Furniture – Wood, wood, wood! In blonde or acorn, monkeypod, walnut, bamboo, driftwood, teak, elm, wicker, rattan, or painted in white or pastel. Lacquered works if it’s pastel, acrylic if it’s clear, and glass top tables with a wood base work fine as well. You can mix periods – think fusion bohemian. Lines can be raw and natural, traditional (mid century European pieces, such as Finnish or Scandinavian pieces) or clean and contemporary. Here are some examples. In addition to options below, try Maine Cottage for some painted wood furnishings that may suit your tastes. I’m more of a clean, contemporary girl myself, so most of what is featured in this post are items I would own or suggest to my clients.
Clockwise from top left: Concentric coffee table from Z Gallerie, Bradenton Cube End Table from Pier 1, Lyabak pouf from Bleu Nature, Akta stool from Bleu Nature, rolling table from Excel DK showroom.
Benches and tables, clockwise from top left: Barn Beam tables from Viva Terra, Truck Tarp ottoman from Anthropologie, and the Z Bench from Branch Home.
Prints range from organic shapes to wood grain, palm branches, stripes, sea fans, and bamboo. Keep metals to a minimum, although a little silver or gold goes a long way, especially hammered or in a matte finish.
Pillows from Hable Construction
Contemporary and clean Waves bedding from West Elm. A great gender neutral option.
Rugs from Angela Adams via Design Public.
Walls: Never forget the power of wallpaper! Grasscloth is ideal. Think of non-tacky ways to bring the sea home without it becoming a theme park. You can do it!
Surprise! These light fixtures are from Pottery Barn.
I’m so impressed with their selection this season.
Surprise! More Pottery Barn beauties. I love these.
Bubble Bud vase from Rare Device, Surf Stripe grommetted gift tags from Hable Construction (sweet to hang around the neck of a pretty glass bottle), knit ceramics from Loop in London, and vessels from West Elm.
Ceramics from Papa Stour in Scotland.
Glassware from West Elm
Soap, soap leaves, and candles from Simplemente Blanco
Psst: I highly suggest picking up the current Domino magazine, it’s all about going green. You can even find their green list that Graham from Treehugger pulled togther for them. It’s packed with resources from furniture to rugs, many of which would fit nicely with your new ocean-inspired decor.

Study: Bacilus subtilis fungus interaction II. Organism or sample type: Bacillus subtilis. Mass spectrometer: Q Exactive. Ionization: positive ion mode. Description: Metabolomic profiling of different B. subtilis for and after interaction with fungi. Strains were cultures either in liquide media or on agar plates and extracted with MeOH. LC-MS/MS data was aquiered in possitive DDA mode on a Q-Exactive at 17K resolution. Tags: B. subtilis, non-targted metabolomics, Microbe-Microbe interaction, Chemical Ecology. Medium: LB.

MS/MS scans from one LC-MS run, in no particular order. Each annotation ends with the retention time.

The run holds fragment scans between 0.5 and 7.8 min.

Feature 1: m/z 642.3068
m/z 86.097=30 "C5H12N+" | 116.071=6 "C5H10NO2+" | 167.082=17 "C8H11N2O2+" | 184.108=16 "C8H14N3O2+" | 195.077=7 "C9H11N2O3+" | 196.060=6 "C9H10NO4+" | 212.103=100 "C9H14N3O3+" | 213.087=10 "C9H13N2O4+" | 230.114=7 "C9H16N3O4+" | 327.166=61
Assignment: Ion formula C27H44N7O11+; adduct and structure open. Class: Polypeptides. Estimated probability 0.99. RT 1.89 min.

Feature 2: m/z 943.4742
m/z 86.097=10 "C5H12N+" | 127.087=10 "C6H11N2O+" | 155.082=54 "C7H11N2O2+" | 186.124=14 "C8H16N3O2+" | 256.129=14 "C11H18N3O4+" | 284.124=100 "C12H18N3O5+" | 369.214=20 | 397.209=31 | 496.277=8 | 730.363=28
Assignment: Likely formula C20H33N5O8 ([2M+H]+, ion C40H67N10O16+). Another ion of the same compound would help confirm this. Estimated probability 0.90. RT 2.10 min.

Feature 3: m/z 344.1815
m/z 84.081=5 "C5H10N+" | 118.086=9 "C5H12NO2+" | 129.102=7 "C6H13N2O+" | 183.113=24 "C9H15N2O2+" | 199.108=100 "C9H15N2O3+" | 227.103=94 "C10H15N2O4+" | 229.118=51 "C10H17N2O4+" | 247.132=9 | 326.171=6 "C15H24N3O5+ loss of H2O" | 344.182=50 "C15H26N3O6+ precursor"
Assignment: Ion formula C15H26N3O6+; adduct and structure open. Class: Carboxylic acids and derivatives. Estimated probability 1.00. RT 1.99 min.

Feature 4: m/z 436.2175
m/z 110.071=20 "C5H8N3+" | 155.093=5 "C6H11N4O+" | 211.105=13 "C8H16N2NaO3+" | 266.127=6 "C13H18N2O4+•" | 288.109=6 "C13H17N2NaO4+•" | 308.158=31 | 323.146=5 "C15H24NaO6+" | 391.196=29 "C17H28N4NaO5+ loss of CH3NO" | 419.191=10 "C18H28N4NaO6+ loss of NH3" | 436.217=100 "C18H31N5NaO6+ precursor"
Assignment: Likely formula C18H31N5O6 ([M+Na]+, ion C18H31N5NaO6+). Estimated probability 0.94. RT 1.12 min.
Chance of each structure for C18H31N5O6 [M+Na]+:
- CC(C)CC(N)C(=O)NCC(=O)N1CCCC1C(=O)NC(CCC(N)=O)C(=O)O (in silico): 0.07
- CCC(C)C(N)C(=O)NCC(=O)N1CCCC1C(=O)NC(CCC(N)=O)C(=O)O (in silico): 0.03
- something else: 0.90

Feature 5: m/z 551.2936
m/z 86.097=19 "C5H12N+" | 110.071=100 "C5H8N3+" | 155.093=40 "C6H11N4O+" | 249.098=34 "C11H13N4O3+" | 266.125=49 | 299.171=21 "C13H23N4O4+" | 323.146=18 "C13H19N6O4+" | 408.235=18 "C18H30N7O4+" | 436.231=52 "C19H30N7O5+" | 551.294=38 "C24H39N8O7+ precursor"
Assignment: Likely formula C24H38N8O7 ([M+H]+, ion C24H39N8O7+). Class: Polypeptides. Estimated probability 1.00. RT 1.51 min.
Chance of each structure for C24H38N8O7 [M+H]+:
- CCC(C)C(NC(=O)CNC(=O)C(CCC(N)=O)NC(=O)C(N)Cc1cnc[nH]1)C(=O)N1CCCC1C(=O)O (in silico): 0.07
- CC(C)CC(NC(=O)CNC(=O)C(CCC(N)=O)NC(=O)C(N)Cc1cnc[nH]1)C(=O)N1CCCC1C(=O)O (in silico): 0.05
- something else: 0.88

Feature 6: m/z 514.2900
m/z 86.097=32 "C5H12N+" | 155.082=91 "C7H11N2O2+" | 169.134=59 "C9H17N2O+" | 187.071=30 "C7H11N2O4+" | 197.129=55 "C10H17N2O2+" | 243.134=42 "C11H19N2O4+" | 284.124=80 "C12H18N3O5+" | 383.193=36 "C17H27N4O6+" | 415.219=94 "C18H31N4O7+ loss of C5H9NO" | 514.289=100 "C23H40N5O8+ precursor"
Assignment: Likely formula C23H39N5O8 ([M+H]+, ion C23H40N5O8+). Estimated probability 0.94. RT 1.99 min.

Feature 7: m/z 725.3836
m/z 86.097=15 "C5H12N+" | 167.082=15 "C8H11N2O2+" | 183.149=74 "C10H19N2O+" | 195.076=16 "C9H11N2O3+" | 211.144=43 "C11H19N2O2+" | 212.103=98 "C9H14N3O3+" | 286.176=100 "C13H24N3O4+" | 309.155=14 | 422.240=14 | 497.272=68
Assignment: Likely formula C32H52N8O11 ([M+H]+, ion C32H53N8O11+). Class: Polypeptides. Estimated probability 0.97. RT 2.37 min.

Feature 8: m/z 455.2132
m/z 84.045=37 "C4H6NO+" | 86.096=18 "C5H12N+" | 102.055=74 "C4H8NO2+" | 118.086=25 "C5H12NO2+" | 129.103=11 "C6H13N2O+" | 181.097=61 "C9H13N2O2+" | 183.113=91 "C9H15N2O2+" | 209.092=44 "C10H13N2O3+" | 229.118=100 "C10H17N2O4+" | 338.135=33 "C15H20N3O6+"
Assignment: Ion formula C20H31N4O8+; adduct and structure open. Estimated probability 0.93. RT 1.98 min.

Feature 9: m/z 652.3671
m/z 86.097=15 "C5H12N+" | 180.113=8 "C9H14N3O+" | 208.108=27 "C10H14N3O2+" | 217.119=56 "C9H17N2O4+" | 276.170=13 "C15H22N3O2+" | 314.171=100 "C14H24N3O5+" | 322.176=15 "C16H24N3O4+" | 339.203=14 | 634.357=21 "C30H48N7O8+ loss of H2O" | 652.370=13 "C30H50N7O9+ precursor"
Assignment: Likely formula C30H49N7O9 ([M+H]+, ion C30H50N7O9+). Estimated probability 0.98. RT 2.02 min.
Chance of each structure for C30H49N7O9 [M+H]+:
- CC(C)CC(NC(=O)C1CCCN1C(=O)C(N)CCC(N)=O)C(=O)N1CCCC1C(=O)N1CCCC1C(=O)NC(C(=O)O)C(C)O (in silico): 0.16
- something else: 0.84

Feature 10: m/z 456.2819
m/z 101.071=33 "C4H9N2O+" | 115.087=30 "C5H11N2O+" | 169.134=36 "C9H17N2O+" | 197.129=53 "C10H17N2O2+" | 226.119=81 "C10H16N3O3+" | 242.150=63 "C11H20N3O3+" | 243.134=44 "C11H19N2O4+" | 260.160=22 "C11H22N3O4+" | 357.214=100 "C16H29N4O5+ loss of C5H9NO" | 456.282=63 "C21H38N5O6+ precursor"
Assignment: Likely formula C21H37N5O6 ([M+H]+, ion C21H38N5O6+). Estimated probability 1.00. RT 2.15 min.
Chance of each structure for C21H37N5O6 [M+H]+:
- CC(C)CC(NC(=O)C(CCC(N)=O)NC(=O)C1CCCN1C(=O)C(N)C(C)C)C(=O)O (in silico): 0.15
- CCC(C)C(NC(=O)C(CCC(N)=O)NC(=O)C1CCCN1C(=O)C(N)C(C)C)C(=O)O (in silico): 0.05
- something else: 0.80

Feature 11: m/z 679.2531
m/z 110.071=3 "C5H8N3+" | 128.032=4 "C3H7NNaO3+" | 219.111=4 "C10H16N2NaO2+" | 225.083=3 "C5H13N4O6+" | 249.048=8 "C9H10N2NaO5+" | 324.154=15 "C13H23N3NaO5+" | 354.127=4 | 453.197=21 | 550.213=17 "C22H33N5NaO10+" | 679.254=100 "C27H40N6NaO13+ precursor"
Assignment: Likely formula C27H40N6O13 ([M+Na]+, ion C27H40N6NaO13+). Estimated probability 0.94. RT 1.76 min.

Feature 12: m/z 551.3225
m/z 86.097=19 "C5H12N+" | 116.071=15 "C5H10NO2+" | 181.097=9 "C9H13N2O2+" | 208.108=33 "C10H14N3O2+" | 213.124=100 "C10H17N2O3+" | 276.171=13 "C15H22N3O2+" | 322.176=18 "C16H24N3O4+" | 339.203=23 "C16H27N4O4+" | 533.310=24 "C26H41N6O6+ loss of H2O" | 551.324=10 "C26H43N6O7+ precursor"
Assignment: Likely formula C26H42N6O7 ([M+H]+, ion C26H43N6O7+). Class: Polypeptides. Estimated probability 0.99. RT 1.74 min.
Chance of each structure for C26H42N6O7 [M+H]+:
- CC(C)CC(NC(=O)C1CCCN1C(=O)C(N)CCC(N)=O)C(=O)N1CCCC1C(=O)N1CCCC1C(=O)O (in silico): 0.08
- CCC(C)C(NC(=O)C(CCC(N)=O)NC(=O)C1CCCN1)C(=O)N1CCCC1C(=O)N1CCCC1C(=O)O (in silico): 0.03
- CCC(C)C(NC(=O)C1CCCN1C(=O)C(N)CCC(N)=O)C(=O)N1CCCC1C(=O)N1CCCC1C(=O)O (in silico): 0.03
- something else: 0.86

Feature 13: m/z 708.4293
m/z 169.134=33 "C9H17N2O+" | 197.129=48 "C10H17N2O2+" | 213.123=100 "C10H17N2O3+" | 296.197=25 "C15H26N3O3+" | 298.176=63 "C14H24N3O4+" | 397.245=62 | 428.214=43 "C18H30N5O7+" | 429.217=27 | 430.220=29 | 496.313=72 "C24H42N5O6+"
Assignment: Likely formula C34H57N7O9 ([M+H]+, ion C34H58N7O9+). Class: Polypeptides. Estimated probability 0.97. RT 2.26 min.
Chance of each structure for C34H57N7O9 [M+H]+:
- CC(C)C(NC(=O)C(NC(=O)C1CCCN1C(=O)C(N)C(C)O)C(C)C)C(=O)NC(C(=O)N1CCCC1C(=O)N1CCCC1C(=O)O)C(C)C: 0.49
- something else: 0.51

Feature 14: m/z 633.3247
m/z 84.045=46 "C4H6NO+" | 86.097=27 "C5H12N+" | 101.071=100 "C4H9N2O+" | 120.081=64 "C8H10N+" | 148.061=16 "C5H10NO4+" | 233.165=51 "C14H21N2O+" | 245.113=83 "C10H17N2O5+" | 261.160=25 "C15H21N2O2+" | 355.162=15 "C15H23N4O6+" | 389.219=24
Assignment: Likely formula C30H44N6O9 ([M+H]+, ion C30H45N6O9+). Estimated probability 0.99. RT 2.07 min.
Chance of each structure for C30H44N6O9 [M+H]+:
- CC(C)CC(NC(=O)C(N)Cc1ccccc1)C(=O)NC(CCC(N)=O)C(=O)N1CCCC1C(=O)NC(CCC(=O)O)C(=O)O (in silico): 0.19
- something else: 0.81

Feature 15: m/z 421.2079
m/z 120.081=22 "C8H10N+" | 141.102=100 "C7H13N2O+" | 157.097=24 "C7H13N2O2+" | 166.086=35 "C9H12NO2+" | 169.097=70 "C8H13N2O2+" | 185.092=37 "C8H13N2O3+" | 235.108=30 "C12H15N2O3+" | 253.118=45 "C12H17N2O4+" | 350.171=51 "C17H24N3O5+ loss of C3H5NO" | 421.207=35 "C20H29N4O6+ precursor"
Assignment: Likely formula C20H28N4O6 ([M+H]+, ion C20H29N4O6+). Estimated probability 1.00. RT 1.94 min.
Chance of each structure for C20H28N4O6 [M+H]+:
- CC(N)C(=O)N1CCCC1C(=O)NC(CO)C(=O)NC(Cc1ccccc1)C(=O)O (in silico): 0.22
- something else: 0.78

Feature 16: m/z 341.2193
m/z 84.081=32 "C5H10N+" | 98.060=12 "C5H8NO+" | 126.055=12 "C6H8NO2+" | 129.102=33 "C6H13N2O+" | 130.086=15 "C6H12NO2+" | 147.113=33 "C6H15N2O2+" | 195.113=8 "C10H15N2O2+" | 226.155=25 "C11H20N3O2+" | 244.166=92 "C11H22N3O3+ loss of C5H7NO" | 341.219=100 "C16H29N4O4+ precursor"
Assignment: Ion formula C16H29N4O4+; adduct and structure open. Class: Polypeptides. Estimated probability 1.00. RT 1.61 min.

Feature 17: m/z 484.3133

Update 2/23: We need international swappers, US/Canadian side is now full and many await international friends to swap with. Email me if you’re interested. Thanks! :)
It’s time again for our reader swap! If you’d like to participate, read the following guidelines and email me asap at decor8blog AT yahoo DOT com.
1) NEEDED: 10 international (outside of North America) and 10 swappers from America/Canada.
2) 1 us/cad swapper will pair up with 1 int’l. I’ll pick the pair and send both of you the needed contact information. You arrange everything from there. If you’re in America, you can fit two magazines in a US Priority Int’l flat rate mailer for well under $8.
3) Once paired with a swapmate, you are responsible to complete the transaction via email. I’m not involved in this process.
4) Mail 2-3 magazines from your country to your swapmate. They will send the same number of magazines to you. Make sure you agree on a number before sending magazines out.
5) Issues must be new and current for this swap, issues need to be dated March or April.
6) Registration ends Thursday, March 1, 2007 at 5pm EST OR when 20 participants are registered.
7) I’m sure we’ll have more sign up on the us/cad side, so I will accept only the first 10 that email me. Let’s hope we get more than 10 international swappers, in which case, we may be able to include a few more from us/cad side and up the numbers. Let’s wait and see… Last time we had 40 participate.
8) Remember that mailing magazines outside of the US can be somewhat expensive, I recently sent 2 magazines to Australia via airmail and it was around $17 USD. My swapmate spent around $35 Australian to send magazines to me (although she included an 3rd magazine and a little frame as gift). If you want to swap, remember, you’ll need to pay for the shipping. Some people may not consider this when signing up… Although int’l flat rate mailers are available, and those save you a lot of money, so please visit your local post office for details.
9) Ask your swapmate if they have a preference, some of us already have access to International magazines here (and vice versa), so you should let your swapmate know your preference up front.
10) To register, please send me your full name, email, and mailing address to register. Commenting below is great, but you are not officially registered until you EMAIL me at decor8blog [at] yahoo [dot] com.
Please help spread the word on your blogs so we can obtain plenty of International swappers!